On 18 Jul 2008, at 06:57, Russ Allbery wrote:

> "Michael B Allen" writes:
>
>> If you read the whole thread you'd know I'm only talking about the
>> *IntrAnet* scenario. With SPNEGO you do not type in a passwords at
>> all
>> whereas with WebAuth you might need to.

>
> You're making a bogus comparison.


Russ has pretty much covered the ground here, but I thought I should
make some comments from our (Cosign based) perspective.

SPNEGO is great in an all Windows environment, where you absolutely
control every client that's authenticating to your system. It breaks
down as soon as you add machines which are only loosely under your
management control. As well as requiring that all clients have a
properly configured Kerberos client, using SPNEGO with Firefox also
requires browser configuration, which has to happen for every site
that users may access, or delegate credentials to, and for every user.

The failure mode for SPNEGO also isn't particularly elegant. If you
can't do SPNEGO, you can either reject the user, or prompt them for a
username and password, for every one of your sites that they visit.
Getting your users used to entering login details every time they
visit any website is a sure fire way to encourage social engineering
attacks. Having every server on your network accepting passwords also
opens you up to attacks on those servers, and severely complicates
your trust model.

The advantage of a WebSSO system like Cosign or WebAuth is that all
of this configuration, and fallback, is handled at a single location
which greatly simplifies management, both of services (which only
need to know how to talk to your Web SSO system), and clients (which
only need to be set up to do SPNEGO with your Web SSO login host, if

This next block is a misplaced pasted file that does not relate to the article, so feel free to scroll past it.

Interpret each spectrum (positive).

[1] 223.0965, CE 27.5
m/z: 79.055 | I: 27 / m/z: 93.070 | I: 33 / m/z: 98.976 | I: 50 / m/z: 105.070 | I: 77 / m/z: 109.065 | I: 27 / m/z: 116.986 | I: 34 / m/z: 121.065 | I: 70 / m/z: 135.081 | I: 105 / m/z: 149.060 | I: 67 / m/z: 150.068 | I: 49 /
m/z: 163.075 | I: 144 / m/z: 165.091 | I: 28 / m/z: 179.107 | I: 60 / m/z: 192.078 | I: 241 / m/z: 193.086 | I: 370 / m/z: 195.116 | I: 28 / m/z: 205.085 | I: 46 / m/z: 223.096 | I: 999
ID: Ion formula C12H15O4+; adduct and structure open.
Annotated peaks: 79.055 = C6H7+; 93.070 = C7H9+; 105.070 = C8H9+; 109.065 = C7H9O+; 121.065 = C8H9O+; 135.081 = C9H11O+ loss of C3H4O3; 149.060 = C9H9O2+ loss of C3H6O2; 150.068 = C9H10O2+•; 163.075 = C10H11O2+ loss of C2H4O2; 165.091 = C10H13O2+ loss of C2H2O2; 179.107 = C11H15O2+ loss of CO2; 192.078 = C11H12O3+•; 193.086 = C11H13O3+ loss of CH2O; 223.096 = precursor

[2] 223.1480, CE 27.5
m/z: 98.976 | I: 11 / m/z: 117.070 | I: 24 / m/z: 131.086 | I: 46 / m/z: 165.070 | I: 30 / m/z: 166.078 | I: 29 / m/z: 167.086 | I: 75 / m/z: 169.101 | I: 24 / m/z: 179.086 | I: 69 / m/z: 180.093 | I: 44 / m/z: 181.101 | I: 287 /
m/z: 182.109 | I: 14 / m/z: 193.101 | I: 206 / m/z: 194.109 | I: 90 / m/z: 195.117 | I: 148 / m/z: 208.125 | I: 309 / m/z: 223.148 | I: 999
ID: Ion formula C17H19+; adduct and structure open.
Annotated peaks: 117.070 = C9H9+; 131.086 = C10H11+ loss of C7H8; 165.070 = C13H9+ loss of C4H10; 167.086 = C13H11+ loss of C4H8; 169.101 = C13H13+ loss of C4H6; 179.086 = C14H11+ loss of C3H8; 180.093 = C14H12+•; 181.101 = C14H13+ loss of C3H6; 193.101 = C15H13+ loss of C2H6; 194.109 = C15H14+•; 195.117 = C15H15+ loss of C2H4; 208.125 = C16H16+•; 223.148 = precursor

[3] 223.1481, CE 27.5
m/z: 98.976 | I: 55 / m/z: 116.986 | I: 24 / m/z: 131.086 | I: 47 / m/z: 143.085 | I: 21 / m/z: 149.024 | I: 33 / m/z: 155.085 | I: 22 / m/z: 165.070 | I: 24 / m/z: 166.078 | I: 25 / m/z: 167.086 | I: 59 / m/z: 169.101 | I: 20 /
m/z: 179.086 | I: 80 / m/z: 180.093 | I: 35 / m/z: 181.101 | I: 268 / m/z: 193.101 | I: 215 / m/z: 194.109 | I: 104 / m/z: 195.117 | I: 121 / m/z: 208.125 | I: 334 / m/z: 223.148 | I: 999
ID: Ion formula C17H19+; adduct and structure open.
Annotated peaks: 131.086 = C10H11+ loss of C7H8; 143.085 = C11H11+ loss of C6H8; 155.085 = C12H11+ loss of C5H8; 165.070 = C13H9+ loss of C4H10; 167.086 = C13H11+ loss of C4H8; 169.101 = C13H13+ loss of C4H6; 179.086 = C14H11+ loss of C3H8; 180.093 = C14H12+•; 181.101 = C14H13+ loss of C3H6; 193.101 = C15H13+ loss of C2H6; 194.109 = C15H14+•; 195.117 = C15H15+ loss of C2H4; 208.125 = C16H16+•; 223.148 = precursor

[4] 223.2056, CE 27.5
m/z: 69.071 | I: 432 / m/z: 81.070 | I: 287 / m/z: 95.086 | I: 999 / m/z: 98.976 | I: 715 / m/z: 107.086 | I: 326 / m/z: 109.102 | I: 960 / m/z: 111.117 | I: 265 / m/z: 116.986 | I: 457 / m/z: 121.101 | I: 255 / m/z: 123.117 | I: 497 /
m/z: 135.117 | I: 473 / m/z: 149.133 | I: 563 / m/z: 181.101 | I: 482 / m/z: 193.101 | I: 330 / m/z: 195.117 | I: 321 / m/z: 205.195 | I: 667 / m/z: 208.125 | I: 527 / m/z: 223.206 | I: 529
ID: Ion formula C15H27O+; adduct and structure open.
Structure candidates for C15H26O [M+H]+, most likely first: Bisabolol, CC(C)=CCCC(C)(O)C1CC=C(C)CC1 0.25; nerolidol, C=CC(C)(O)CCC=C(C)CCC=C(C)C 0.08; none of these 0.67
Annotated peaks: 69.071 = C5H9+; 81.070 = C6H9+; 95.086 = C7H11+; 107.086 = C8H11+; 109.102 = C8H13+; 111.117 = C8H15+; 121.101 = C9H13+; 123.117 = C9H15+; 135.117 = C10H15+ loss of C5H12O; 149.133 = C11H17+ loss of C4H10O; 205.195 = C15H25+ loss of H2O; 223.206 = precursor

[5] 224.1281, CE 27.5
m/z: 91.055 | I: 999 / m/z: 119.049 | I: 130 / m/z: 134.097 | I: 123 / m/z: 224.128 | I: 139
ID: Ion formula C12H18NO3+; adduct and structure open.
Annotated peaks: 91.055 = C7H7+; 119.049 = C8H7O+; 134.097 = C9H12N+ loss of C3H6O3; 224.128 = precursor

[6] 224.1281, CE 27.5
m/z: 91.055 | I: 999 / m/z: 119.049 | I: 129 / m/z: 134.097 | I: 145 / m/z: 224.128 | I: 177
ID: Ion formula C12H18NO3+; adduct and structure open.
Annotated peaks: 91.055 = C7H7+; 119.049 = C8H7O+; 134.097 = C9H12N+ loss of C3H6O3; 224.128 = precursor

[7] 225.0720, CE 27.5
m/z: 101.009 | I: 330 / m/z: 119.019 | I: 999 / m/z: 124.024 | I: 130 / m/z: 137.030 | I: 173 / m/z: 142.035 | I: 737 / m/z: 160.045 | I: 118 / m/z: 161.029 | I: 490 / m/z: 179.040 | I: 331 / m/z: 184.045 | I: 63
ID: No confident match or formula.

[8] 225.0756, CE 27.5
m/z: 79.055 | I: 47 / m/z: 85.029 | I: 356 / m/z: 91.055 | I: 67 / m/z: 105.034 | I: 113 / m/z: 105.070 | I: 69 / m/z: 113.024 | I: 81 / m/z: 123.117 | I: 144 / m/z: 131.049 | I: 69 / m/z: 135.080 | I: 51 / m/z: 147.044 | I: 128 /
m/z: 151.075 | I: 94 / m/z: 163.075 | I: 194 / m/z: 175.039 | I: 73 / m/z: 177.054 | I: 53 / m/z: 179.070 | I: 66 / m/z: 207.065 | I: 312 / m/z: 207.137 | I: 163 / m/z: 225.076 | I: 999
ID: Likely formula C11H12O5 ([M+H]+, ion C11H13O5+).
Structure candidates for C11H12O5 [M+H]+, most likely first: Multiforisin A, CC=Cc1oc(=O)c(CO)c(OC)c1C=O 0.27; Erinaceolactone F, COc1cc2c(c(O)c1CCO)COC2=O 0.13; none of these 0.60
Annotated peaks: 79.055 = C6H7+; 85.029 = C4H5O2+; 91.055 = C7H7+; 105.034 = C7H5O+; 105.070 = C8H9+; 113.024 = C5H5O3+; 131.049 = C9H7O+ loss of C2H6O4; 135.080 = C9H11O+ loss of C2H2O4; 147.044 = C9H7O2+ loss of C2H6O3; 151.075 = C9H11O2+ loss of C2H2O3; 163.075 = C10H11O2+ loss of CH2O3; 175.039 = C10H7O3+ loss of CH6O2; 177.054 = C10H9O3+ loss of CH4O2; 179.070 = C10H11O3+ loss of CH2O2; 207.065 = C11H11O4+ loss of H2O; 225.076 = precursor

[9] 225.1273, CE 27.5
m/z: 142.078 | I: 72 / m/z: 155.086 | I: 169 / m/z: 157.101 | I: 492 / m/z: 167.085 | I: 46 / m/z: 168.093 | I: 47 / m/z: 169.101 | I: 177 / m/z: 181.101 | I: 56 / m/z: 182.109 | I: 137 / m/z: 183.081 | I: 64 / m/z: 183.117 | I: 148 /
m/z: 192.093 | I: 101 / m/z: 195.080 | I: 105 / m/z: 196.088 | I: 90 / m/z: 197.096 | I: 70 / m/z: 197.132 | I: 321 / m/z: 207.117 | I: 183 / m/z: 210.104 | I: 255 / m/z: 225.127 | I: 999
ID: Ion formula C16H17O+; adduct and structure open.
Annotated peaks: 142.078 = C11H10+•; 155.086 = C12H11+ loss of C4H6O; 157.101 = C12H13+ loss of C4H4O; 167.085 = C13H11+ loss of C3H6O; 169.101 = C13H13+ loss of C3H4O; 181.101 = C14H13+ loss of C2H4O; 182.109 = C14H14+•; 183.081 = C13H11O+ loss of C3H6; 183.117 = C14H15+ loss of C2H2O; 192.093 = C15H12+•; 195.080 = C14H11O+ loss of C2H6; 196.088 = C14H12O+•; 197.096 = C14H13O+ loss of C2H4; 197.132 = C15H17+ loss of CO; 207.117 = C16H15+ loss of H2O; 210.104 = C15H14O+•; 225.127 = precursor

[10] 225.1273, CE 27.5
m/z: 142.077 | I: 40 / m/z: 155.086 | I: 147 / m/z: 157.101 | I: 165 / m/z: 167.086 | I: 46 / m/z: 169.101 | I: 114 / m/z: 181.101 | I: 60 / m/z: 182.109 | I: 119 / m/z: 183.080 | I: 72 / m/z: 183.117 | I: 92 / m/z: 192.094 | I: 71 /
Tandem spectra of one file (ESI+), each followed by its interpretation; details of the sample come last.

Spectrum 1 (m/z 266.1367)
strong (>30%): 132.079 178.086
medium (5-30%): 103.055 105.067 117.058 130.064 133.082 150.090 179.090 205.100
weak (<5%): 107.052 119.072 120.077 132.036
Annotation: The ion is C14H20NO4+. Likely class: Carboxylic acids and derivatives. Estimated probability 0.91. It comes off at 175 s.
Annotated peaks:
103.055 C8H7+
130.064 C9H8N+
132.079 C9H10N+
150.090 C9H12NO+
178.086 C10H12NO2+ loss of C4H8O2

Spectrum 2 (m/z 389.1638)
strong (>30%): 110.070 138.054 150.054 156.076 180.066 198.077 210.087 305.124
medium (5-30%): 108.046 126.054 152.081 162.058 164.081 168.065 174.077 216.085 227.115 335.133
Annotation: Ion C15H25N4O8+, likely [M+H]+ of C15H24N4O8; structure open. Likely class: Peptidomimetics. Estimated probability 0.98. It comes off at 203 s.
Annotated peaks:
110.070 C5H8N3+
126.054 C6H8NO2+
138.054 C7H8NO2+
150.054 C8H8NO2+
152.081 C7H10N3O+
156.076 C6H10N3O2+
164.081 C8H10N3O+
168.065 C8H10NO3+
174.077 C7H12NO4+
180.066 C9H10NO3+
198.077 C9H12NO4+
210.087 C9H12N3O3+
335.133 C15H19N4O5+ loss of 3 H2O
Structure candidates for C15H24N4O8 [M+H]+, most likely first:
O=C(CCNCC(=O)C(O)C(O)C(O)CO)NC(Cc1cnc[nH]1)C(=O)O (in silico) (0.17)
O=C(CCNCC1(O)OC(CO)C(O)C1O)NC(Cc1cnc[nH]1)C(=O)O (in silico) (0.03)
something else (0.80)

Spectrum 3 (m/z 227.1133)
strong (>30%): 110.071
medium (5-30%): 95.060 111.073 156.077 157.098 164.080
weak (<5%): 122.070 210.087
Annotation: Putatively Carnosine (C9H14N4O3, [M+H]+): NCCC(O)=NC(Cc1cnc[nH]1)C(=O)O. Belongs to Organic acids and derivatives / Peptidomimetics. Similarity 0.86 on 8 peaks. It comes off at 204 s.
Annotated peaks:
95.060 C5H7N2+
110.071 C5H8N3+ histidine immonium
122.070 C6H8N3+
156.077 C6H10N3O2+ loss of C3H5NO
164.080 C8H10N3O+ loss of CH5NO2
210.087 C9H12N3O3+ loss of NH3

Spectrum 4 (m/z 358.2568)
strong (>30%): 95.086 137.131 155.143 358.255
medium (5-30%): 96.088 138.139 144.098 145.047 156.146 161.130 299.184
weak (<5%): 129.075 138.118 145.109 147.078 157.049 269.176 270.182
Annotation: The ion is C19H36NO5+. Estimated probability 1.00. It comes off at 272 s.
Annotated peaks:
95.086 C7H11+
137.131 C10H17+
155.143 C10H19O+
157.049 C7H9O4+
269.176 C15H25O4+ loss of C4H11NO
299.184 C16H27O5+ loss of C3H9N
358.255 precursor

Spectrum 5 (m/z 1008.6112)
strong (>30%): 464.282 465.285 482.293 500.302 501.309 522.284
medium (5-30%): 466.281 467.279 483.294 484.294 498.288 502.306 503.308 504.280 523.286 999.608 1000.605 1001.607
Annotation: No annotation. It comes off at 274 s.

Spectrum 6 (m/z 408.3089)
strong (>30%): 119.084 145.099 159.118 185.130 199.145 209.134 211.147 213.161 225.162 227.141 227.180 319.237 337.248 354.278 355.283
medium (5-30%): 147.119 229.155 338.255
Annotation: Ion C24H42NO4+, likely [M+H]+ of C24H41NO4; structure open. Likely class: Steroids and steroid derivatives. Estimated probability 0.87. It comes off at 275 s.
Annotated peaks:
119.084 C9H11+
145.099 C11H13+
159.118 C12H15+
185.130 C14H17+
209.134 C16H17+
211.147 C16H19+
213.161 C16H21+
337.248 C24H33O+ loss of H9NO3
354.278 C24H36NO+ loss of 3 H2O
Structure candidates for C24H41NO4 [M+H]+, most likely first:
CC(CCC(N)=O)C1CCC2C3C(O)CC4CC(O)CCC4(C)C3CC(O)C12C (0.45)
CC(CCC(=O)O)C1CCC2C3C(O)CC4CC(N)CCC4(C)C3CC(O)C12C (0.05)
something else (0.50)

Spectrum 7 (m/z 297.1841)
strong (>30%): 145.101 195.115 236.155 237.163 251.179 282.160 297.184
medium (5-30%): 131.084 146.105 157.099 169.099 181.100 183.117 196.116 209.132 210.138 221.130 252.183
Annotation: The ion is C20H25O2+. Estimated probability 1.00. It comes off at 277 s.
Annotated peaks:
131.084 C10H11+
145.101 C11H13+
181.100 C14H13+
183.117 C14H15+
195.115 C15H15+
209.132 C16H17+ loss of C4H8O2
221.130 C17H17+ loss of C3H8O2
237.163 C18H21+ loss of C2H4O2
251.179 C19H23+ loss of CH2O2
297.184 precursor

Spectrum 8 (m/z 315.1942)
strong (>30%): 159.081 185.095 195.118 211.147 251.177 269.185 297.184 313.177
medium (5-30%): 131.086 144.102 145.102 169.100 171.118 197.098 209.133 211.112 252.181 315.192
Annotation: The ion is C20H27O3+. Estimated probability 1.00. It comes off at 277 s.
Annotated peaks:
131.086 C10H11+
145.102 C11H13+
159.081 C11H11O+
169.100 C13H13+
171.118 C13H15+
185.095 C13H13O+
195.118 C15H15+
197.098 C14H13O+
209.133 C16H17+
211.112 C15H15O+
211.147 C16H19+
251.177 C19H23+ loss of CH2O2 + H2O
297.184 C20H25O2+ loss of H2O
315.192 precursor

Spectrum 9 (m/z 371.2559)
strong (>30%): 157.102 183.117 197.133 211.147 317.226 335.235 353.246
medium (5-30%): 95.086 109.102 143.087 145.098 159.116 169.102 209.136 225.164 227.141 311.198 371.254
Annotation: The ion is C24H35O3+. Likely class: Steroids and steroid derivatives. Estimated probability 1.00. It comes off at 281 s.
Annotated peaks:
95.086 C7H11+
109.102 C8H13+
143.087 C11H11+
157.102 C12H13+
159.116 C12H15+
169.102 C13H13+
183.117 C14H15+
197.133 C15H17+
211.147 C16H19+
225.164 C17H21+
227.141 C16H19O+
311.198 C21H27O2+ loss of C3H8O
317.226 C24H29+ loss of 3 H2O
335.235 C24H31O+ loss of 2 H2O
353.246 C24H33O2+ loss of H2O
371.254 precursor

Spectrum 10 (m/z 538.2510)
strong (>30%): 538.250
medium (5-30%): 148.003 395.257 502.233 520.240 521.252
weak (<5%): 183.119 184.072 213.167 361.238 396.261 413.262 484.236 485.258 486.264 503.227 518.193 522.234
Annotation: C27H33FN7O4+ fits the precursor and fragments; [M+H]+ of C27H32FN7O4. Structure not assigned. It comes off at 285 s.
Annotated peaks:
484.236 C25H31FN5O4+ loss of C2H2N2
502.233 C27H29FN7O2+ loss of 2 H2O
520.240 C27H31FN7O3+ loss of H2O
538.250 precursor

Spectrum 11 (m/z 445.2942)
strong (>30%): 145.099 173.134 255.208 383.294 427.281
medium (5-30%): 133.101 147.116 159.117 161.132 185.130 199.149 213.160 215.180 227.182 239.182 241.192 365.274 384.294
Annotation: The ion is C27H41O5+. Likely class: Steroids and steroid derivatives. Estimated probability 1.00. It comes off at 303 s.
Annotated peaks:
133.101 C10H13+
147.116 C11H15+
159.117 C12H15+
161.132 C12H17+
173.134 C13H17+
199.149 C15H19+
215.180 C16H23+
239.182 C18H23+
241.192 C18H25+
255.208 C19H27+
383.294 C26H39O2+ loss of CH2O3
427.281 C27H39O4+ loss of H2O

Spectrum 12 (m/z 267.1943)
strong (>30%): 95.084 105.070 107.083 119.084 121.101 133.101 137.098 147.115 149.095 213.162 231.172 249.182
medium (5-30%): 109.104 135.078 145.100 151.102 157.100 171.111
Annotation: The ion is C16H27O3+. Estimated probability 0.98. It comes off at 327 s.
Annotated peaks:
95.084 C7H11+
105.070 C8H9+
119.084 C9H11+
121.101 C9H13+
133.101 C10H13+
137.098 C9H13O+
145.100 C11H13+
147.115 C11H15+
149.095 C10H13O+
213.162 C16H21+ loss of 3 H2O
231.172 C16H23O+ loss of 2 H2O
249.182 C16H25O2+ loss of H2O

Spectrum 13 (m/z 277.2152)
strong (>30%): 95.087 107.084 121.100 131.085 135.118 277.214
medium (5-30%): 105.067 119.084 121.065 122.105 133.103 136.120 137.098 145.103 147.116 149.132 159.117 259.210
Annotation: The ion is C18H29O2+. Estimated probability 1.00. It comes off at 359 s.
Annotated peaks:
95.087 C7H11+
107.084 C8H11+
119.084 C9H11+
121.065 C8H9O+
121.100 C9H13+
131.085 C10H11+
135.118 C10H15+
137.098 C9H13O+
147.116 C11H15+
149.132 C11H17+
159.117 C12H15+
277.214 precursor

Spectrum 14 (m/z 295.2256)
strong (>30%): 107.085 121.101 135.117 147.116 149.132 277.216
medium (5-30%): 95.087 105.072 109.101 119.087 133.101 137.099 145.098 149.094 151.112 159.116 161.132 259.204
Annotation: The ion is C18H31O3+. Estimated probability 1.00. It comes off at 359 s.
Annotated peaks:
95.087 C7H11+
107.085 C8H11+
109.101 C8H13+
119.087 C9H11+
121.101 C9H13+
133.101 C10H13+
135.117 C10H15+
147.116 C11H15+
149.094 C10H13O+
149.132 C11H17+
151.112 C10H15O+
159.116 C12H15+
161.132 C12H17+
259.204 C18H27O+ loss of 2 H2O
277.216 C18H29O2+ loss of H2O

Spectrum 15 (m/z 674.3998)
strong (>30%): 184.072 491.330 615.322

at all). Whether you're actually doing _single_ signon at this point
does rear its head (and in the past, I've been pretty rude about web
double signon solutions), but with something like either Cosign or
Webauth you can easily configure other authentication mechanisms in
front of your web login server, and provide single signon for users
whose systems support it, without affecting the experience of those
users who are on systems that don't.

The issue isn't whether _most_ of your clients will support SPNEGO,
but whether they all will. As soon as you have to add non-SPNEGO
support, even if that's just to cater for a small number of clients,
you've lost.

> (Cosign I think requires the ticket cache on
> the central login server, so does introduce the twist of delegation.)


Cosign doesn't require the ticket cache. In fact, if you don't care
about delegation, you can use Cosign with any authentication source,
not just Kerberos. Of course, if you don't have a ticket cache, you
can't delegate credentials to services.

We spent a while looking at different login mechanisms, including
using purely browser based ones such as kx509 and SPENGO. The only
way we could see of achieving a reasonable level of both security and
usability was to deploy a WebSSO solution.

The only fly in the ointment here is that none of the WebSSO
solutions currently available can handle authenticating POST
requests, where the user hasn't previously authenticated to the
service, due to their requirement for redirects. For us, this was a
small price to pay.

S.